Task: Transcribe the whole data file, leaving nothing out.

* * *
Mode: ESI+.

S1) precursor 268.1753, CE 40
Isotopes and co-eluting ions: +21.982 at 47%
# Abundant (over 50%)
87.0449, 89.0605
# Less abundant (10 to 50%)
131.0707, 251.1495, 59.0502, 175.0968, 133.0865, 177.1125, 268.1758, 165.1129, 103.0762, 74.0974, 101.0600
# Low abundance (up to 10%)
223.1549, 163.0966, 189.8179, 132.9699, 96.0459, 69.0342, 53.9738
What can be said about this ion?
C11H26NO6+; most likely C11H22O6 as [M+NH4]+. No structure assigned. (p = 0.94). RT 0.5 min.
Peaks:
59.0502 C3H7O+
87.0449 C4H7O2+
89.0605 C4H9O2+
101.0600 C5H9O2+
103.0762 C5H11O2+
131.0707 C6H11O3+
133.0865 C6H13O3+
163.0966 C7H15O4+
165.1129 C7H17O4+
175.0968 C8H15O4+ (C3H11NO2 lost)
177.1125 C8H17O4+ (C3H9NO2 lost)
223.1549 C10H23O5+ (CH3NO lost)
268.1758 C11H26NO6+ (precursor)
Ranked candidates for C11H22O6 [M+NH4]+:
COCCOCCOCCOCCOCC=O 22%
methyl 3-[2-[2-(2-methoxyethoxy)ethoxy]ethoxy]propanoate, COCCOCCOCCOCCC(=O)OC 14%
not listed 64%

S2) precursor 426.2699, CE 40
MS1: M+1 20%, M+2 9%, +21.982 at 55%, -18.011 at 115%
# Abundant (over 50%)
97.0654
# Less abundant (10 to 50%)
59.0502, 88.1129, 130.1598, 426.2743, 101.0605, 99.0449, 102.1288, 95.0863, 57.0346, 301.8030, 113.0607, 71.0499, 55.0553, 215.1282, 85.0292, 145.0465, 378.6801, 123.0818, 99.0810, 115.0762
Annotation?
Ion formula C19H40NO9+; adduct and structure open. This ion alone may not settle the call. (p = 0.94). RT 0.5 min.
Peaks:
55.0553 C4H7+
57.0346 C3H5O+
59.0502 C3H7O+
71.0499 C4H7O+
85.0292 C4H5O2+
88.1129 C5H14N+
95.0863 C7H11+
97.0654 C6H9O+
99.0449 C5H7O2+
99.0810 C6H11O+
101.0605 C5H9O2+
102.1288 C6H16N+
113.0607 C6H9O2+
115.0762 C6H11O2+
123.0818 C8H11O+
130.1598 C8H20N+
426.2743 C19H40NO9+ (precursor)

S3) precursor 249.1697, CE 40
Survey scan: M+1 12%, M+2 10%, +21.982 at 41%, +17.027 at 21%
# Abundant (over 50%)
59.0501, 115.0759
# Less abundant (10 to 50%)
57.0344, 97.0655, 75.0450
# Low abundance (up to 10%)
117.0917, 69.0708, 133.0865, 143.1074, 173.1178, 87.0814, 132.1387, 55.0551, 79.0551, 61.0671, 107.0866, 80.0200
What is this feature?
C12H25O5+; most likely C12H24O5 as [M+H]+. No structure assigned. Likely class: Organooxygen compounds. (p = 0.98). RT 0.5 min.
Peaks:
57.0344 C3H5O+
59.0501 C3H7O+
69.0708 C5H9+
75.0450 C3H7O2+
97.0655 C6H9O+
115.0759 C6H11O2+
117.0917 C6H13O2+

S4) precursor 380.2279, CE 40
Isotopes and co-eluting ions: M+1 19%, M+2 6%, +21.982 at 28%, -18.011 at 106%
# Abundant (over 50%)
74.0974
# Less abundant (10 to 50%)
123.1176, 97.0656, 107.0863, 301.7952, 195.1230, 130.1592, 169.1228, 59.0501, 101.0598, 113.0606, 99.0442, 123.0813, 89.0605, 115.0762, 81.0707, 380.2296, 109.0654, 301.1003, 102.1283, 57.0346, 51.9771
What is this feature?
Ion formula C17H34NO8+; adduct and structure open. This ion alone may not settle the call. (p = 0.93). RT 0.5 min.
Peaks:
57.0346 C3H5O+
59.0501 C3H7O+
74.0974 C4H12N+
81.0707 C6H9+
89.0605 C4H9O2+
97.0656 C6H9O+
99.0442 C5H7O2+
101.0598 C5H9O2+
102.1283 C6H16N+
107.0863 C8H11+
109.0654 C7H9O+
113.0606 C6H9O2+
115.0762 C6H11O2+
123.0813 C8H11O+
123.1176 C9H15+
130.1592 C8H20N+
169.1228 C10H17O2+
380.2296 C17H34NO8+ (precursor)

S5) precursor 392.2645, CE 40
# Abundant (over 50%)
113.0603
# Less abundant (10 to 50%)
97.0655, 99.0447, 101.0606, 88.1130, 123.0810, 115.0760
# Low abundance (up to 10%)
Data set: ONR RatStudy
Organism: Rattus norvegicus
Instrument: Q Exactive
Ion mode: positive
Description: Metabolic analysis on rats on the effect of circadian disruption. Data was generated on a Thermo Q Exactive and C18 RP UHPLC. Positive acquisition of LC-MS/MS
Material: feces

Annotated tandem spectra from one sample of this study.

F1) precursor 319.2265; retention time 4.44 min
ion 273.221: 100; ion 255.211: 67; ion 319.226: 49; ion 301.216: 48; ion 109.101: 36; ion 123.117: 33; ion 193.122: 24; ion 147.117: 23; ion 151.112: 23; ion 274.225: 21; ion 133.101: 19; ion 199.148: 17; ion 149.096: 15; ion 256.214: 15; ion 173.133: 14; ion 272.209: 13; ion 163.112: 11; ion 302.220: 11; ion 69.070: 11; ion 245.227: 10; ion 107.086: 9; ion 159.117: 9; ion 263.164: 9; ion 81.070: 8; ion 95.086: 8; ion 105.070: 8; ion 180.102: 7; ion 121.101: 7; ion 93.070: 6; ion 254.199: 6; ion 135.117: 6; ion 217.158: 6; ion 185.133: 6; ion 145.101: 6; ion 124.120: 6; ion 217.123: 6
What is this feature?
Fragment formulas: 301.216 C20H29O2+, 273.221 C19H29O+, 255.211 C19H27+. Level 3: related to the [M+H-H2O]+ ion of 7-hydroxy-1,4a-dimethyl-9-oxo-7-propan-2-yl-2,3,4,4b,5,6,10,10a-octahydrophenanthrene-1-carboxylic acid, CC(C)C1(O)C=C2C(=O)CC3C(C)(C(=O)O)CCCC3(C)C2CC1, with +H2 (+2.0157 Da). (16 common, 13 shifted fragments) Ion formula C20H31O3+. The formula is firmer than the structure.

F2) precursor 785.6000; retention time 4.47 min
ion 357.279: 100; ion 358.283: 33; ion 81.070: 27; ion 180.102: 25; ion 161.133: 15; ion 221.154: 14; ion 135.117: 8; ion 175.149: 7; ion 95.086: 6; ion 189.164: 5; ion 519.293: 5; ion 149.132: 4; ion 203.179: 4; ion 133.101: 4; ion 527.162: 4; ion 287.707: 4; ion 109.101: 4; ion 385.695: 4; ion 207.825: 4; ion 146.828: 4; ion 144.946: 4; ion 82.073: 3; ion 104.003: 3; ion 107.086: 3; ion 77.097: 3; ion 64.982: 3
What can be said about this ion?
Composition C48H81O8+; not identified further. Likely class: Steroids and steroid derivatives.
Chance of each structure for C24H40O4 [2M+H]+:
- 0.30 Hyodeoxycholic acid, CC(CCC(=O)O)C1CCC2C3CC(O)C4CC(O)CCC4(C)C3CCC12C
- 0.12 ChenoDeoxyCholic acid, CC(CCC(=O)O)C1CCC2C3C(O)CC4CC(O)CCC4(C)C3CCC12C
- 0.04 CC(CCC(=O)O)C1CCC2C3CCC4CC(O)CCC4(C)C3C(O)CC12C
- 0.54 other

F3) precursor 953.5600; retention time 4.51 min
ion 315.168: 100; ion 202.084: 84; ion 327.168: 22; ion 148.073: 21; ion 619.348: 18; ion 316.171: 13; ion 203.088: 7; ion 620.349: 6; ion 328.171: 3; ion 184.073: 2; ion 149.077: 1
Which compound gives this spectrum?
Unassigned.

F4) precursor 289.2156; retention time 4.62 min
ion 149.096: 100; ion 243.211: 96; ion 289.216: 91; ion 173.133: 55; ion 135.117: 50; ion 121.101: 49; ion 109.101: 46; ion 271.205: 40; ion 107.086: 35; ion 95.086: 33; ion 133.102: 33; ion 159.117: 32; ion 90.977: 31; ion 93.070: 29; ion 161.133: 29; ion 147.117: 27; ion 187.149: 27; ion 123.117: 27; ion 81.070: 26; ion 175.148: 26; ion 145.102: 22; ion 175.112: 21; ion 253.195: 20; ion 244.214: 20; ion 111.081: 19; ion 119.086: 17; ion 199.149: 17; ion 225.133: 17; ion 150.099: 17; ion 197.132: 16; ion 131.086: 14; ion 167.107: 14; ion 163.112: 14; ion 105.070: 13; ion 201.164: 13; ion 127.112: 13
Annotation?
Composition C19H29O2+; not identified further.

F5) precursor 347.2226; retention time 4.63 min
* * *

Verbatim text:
Mode: ESI+.

S1) precursor 268.1753, CE 40
Isotopes and co-eluting ions: +21.982 at 47%
# Abundant (over 50%)
87.0449, 89.0605
# Less abundant (10 to 50%)
131.0707, 251.1495, 59.0502, 175.0968, 133.0865, 177.1125, 268.1758, 165.1129, 103.0762, 74.0974, 101.0600
# Low abundance (up to 10%)
223.1549, 163.0966, 189.8179, 132.9699, 96.0459, 69.0342, 53.9738
What can be said about this ion?
C11H26NO6+; most likely C11H22O6 as [M+NH4]+. No structure assigned. (p = 0.94). RT 0.5 min.
Peaks:
59.0502 C3H7O+
87.0449 C4H7O2+
89.0605 C4H9O2+
101.0600 C5H9O2+
103.0762 C5H11O2+
131.0707 C6H11O3+
133.0865 C6H13O3+
163.0966 C7H15O4+
165.1129 C7H17O4+
175.0968 C8H15O4+ (C3H11NO2 lost)
177.1125 C8H17O4+ (C3H9NO2 lost)
223.1549 C10H23O5+ (CH3NO lost)
268.1758 C11H26NO6+ (precursor)
Ranked candidates for C11H22O6 [M+NH4]+:
COCCOCCOCCOCCOCC=O 22%
methyl 3-[2-[2-(2-methoxyethoxy)ethoxy]ethoxy]propanoate, COCCOCCOCCOCCC(=O)OC 14%
not listed 64%

S2) precursor 426.2699, CE 40
MS1: M+1 20%, M+2 9%, +21.982 at 55%, -18.011 at 115%
# Abundant (over 50%)
97.0654
# Less abundant (10 to 50%)
59.0502, 88.1129, 130.1598, 426.2743, 101.0605, 99.0449, 102.1288, 95.0863, 57.0346, 301.8030, 113.0607, 71.0499, 55.0553, 215.1282, 85.0292, 145.0465, 378.6801, 123.0818, 99.0810, 115.0762
Annotation?
Ion formula C19H40NO9+; adduct and structure open. This ion alone may not settle the call. (p = 0.94). RT 0.5 min.
Peaks:
55.0553 C4H7+
57.0346 C3H5O+
59.0502 C3H7O+
71.0499 C4H7O+
85.0292 C4H5O2+
88.1129 C5H14N+
95.0863 C7H11+
97.0654 C6H9O+
99.0449 C5H7O2+
99.0810 C6H11O+
101.0605 C5H9O2+
102.1288 C6H16N+
113.0607 C6H9O2+
115.0762 C6H11O2+
123.0818 C8H11O+
130.1598 C8H20N+
426.2743 C19H40NO9+ (precursor)

S3) precursor 249.1697, CE 40
Survey scan: M+1 12%, M+2 10%, +21.982 at 41%, +17.027 at 21%
# Abundant (over 50%)
59.0501, 115.0759
# Less abundant (10 to 50%)
57.0344, 97.0655, 75.0450
# Low abundance (up to 10%)
117.0917, 69.0708, 133.0865, 143.1074, 173.1178, 87.0814, 132.1387, 55.0551, 79.0551, 61.0671, 107.0866, 80.0200
What is this feature?
C12H25O5+; most likely C12H24O5 as [M+H]+. No structure assigned. Likely class: Organooxygen compounds. (p = 0.98). RT 0.5 min.
Peaks:
57.0344 C3H5O+
59.0501 C3H7O+
69.0708 C5H9+
75.0450 C3H7O2+
97.0655 C6H9O+
115.0759 C6H11O2+
117.0917 C6H13O2+

S4) precursor 380.2279, CE 40
Isotopes and co-eluting ions: M+1 19%, M+2 6%, +21.982 at 28%, -18.011 at 106%
# Abundant (over 50%)
74.0974
# Less abundant (10 to 50%)
123.1176, 97.0656, 107.0863, 301.7952, 195.1230, 130.1592, 169.1228, 59.0501, 101.0598, 113.0606, 99.0442, 123.0813, 89.0605, 115.0762, 81.0707, 380.2296, 109.0654, 301.1003, 102.1283, 57.0346, 51.9771
What is this feature?
Ion formula C17H34NO8+; adduct and structure open. This ion alone may not settle the call. (p = 0.93). RT 0.5 min.
Peaks:
57.0346 C3H5O+
59.0501 C3H7O+
74.0974 C4H12N+
81.0707 C6H9+
89.0605 C4H9O2+
97.0656 C6H9O+
99.0442 C5H7O2+
101.0598 C5H9O2+
102.1283 C6H16N+
107.0863 C8H11+
109.0654 C7H9O+
113.0606 C6H9O2+
115.0762 C6H11O2+
123.0813 C8H11O+
123.1176 C9H15+
130.1592 C8H20N+
169.1228 C10H17O2+
380.2296 C17H34NO8+ (precursor)

S5) precursor 392.2645, CE 40
# Abundant (over 50%)
113.0603
# Less abundant (10 to 50%)
97.0655, 99.0447, 101.0606, 88.1130, 123.0810, 115.0760
# Low abundance (up to 10%)
Data set: ONR RatStudy
Organism: Rattus norvegicus
Instrument: Q Exactive
Ion mode: positive
Description: Metabolic analysis on rats on the effect of circadian disruption. Data was generated on a Thermo Q Exactive and C18 RP UHPLC. Positive acquisition of LC-MS/MS
Material: feces

Annotated tandem spectra from one sample of this study.

F1) precursor 319.2265; retention time 4.44 min
ion 273.221: 100; ion 255.211: 67; ion 319.226: 49; ion 301.216: 48; ion 109.101: 36; ion 123.117: 33; ion 193.122: 24; ion 147.117: 23; ion 151.112: 23; ion 274.225: 21; ion 133.101: 19; ion 199.148: 17; ion 149.096: 15; ion 256.214: 15; ion 173.133: 14; ion 272.209: 13; ion 163.112: 11; ion 302.220: 11; ion 69.070: 11; ion 245.227: 10; ion 107.086: 9; ion 159.117: 9; ion 263.164: 9; ion 81.070: 8; ion 95.086: 8; ion 105.070: 8; ion 180.102: 7; ion 121.101: 7; ion 93.070: 6; ion 254.199: 6; ion 135.117: 6; ion 217.158: 6; ion 185.133: 6; ion 145.101: 6; ion 124.120: 6; ion 217.123: 6
What is this feature?
Fragment formulas: 301.216 C20H29O2+, 273.221 C19H29O+, 255.211 C19H27+. Level 3: related to the [M+H-H2O]+ ion of 7-hydroxy-1,4a-dimethyl-9-oxo-7-propan-2-yl-2,3,4,4b,5,6,10,10a-octahydrophenanthrene-1-carboxylic acid, CC(C)C1(O)C=C2C(=O)CC3C(C)(C(=O)O)CCCC3(C)C2CC1, with +H2 (+2.0157 Da). (16 common, 13 shifted fragments) Ion formula C20H31O3+. The formula is firmer than the structure.

F2) precursor 785.6000; retention time 4.47 min
ion 357.279: 100; ion 358.283: 33; ion 81.070: 27; ion 180.102: 25; ion 161.133: 15; ion 221.154: 14; ion 135.117: 8; ion 175.149: 7; ion 95.086: 6; ion 189.164: 5; ion 519.293: 5; ion 149.132: 4; ion 203.179: 4; ion 133.101: 4; ion 527.162: 4; ion 287.707: 4; ion 109.101: 4; ion 385.695: 4; ion 207.825: 4; ion 146.828: 4; ion 144.946: 4; ion 82.073: 3; ion 104.003: 3; ion 107.086: 3; ion 77.097: 3; ion 64.982: 3
What can be said about this ion?
Composition C48H81O8+; not identified further. Likely class: Steroids and steroid derivatives.
Chance of each structure for C24H40O4 [2M+H]+:
- 0.30 Hyodeoxycholic acid, CC(CCC(=O)O)C1CCC2C3CC(O)C4CC(O)CCC4(C)C3CCC12C
- 0.12 ChenoDeoxyCholic acid, CC(CCC(=O)O)C1CCC2C3C(O)CC4CC(O)CCC4(C)C3CCC12C
- 0.04 CC(CCC(=O)O)C1CCC2C3CCC4CC(O)CCC4(C)C3C(O)CC12C
- 0.54 other

F3) precursor 953.5600; retention time 4.51 min
ion 315.168: 100; ion 202.084: 84; ion 327.168: 22; ion 148.073: 21; ion 619.348: 18; ion 316.171: 13; ion 203.088: 7; ion 620.349: 6; ion 328.171: 3; ion 184.073: 2; ion 149.077: 1
Which compound gives this spectrum?
Unassigned.

F4) precursor 289.2156; retention time 4.62 min
ion 149.096: 100; ion 243.211: 96; ion 289.216: 91; ion 173.133: 55; ion 135.117: 50; ion 121.101: 49; ion 109.101: 46; ion 271.205: 40; ion 107.086: 35; ion 95.086: 33; ion 133.102: 33; ion 159.117: 32; ion 90.977: 31; ion 93.070: 29; ion 161.133: 29; ion 147.117: 27; ion 187.149: 27; ion 123.117: 27; ion 81.070: 26; ion 175.148: 26; ion 145.102: 22; ion 175.112: 21; ion 253.195: 20; ion 244.214: 20; ion 111.081: 19; ion 119.086: 17; ion 199.149: 17; ion 225.133: 17; ion 150.099: 17; ion 197.132: 16; ion 131.086: 14; ion 167.107: 14; ion 163.112: 14; ion 105.070: 13; ion 201.164: 13; ion 127.112: 13
Annotation?
Composition C19H29O2+; not identified further.

F5) precursor 347.2226; retention time 4.63 min